Perhaps the person who should write an article with this title should be the person living with a writer rather than the writer. Since the writer is the one who writes, however, it gets to be written by the writer. If you, like my husband, live with a writer, here are some things you might want to know:

  • Patience. Just be patient, please. This is especially important if you don’t understand the creative process. 
  • Creativity is not an excuse; rather it’s a way of thinking that is different than the kind of thinking required for everyday existence. 
  • Know that your writer has to have the ability to think both ways, and they have to know when and how to move from left-brain to right-brain thinking. Sometimes this is really hard. Sometimes this causes them to be scatterbrained. 
  • Your writer requires both space and time. You know, “a room of one’s own and all that.” A place with a window that preferably has a nice view, for staring out. A place to pin notes of inspiration, ideas, writing advice, and and plans for writing. A place for books. A place that has multiple cups filled with every kind of pen, pencil, marker. Note paper of various sizes. Very likely your writer is an office supply nerd. I am.
  • Give them the time they need to write, to think, to read, research, to daydream. All of that is writing. 
  • Space also relates to sound. 
  • Encourage. The other week my husband after overhearing me tell writer friends that I had written 2,000 words in two hours, woke me up at 6:30 to tell me he had it figured out. He made coffee (like every morning) and excitedly told me that if I start writing at seven, I can have 2,000 words by nine. Who wouldn’t love a man like that! Such enthusiasm!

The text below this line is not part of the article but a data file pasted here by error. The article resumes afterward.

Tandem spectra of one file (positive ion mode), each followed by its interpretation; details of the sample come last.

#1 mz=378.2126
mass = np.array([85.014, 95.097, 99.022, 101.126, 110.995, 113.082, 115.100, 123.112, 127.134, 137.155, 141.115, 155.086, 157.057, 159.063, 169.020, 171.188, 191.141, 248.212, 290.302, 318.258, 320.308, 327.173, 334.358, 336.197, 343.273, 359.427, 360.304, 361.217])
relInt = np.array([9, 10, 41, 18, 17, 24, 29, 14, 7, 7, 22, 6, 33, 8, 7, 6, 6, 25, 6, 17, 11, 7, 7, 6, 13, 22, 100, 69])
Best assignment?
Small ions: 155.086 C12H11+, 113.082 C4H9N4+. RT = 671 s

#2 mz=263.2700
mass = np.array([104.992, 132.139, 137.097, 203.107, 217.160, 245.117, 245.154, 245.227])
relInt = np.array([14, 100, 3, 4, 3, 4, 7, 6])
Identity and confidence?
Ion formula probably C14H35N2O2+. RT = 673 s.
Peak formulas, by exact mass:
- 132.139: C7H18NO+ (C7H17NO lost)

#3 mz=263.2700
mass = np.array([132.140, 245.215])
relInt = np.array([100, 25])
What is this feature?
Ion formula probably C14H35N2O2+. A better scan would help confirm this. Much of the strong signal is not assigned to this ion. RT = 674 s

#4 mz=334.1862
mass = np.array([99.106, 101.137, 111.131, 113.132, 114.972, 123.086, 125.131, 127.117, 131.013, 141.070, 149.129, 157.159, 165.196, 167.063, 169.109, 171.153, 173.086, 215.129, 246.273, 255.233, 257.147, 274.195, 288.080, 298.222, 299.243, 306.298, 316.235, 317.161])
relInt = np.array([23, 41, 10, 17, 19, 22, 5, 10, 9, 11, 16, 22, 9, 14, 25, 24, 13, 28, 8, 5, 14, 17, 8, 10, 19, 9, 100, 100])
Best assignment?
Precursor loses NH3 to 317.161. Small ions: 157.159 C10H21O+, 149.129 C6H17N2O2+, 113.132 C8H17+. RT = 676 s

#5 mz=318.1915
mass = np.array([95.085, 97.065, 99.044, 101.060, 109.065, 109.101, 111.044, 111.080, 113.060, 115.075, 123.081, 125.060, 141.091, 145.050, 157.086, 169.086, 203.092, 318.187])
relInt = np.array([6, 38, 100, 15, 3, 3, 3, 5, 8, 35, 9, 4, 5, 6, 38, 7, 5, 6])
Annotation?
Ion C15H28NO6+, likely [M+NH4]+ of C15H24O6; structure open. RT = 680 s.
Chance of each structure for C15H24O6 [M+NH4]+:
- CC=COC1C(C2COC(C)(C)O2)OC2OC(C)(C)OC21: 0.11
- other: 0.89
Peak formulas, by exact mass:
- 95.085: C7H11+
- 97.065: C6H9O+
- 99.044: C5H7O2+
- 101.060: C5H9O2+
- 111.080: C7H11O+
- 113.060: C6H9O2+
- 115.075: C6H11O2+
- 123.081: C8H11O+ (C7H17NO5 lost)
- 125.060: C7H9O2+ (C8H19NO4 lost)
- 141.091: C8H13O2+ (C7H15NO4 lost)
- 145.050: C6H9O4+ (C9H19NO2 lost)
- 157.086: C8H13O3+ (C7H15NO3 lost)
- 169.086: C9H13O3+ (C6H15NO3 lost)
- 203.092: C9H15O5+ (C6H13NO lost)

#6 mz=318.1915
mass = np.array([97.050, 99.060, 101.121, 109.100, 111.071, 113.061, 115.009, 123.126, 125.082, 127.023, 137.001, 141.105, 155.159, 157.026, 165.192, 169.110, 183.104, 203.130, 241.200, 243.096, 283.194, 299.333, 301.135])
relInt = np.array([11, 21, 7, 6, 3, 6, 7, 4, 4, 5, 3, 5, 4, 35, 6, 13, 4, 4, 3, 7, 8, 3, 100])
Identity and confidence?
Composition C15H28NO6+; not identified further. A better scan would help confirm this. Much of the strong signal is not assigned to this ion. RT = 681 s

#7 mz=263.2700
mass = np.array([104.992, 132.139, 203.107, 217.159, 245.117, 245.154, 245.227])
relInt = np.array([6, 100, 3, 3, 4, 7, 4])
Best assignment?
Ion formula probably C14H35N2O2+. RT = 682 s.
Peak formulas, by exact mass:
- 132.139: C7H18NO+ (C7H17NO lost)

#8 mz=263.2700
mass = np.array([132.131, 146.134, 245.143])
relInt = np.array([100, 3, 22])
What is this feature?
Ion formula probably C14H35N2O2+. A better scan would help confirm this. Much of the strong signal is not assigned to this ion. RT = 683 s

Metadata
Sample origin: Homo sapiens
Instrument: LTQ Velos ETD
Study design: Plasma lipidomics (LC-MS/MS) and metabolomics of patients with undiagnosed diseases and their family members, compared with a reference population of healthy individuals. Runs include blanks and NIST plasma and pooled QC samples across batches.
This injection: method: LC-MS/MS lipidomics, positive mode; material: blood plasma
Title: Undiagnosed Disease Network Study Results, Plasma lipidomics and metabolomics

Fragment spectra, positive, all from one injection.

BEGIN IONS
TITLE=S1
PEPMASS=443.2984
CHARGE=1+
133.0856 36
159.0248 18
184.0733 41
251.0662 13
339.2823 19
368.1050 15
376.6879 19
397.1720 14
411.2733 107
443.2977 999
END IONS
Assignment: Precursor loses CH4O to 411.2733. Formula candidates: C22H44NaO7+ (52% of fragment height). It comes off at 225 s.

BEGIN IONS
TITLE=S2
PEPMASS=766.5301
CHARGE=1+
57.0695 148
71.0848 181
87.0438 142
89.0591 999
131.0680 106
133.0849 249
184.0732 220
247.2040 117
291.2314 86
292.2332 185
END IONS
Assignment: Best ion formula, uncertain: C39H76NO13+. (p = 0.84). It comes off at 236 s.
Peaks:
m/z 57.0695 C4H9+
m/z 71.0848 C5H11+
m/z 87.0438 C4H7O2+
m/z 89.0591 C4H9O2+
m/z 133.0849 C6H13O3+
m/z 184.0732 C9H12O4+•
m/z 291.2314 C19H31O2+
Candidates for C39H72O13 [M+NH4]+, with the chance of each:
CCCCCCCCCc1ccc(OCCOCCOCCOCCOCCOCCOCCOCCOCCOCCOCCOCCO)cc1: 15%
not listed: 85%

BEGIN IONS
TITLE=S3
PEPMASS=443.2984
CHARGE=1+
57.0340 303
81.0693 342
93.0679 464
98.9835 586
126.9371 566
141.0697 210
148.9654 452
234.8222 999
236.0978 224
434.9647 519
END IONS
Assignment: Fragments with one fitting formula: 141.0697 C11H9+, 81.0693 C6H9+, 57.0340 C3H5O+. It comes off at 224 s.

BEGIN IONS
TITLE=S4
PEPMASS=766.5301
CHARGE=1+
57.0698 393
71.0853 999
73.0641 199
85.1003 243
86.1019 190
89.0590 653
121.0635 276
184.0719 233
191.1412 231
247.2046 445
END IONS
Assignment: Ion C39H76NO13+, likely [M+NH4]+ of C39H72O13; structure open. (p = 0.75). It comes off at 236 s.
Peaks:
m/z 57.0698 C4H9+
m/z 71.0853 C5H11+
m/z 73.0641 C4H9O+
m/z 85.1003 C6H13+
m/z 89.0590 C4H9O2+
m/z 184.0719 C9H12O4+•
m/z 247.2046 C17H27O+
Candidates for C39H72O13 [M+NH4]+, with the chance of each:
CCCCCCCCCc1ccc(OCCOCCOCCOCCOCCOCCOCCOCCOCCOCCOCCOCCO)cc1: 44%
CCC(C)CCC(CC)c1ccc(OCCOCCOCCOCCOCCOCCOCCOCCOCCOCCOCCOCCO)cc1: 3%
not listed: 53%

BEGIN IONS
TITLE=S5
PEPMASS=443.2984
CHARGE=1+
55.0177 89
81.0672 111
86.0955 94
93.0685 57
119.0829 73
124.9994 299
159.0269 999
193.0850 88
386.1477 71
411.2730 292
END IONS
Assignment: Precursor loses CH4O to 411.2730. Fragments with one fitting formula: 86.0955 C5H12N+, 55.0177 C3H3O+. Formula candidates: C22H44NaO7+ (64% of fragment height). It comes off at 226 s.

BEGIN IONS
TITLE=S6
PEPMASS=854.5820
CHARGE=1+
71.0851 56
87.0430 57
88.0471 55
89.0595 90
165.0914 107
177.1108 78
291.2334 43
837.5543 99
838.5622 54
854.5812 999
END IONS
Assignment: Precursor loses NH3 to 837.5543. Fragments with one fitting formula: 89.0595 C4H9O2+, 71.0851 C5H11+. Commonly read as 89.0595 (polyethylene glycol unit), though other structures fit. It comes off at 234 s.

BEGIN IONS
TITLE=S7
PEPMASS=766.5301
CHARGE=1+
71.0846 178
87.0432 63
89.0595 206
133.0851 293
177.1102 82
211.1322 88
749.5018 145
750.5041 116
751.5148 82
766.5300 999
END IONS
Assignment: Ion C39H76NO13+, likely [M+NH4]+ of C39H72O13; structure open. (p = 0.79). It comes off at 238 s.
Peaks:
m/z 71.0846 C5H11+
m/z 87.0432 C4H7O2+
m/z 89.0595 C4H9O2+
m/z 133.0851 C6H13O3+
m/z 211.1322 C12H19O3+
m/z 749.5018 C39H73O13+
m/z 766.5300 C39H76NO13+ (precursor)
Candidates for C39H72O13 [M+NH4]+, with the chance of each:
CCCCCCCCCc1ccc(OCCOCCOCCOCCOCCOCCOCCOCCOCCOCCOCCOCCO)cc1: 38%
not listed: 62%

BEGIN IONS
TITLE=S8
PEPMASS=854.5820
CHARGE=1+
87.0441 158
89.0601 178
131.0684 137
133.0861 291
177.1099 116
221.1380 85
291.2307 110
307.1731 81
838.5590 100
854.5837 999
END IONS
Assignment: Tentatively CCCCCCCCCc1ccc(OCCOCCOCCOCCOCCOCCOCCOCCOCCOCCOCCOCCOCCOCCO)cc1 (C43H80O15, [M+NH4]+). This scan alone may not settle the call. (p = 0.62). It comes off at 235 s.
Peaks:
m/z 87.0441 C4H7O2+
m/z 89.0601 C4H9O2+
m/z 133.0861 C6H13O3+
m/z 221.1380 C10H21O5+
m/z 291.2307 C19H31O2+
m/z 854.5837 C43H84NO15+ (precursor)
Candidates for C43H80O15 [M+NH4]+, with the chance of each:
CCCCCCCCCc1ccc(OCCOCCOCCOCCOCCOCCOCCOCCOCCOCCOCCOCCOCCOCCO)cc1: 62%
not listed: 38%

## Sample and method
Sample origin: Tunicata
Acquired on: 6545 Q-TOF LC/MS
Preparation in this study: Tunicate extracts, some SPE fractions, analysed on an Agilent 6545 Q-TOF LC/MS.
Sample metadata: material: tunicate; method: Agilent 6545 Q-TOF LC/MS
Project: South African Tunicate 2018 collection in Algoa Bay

• Know that some days are more productive than others. Know that 2,000 or 5,000 or 100,000 words written does not mean 100,000 words closer to the end of a novel. Those words may not even make it into to the novel at all. 
  • Chances are, your writer regularly interacts with people you cannot see. They have conversations with these folks. They may or may not tell you about them. If they do, listen. I guarantee these people you cannot see, do some pretty insane things and their stories are fascinating! 
  • This is super important, if your writer is folding laundry, working a crossword, watering the plants or walking to the mailbox, they are very likely working out an idea in their head. When that is the case, they should tell you so; please respect this. 
  • Writers are always writing. Period. Always. 
  • Whatever you do, please never tell your writer what they should write. Please. They know what they are doing. If you have a writing idea, write it yourself.
  • Writing is an integral part of your writers life. They should be living holistically with their writing, so that everything they do is related to writing. If that is not the case, know that they are struggling to make it so. Support that.
  • There is an amazing world inside your writer’s head. If you are patient and supportive, it will be revealed to you in its final glory. 

These are just a few thoughts that have come to me. If you are a writer, please feel free to add to this list. I am fortunate that I live with a person who, while he may not always “get” it, he always supports and encourages me. 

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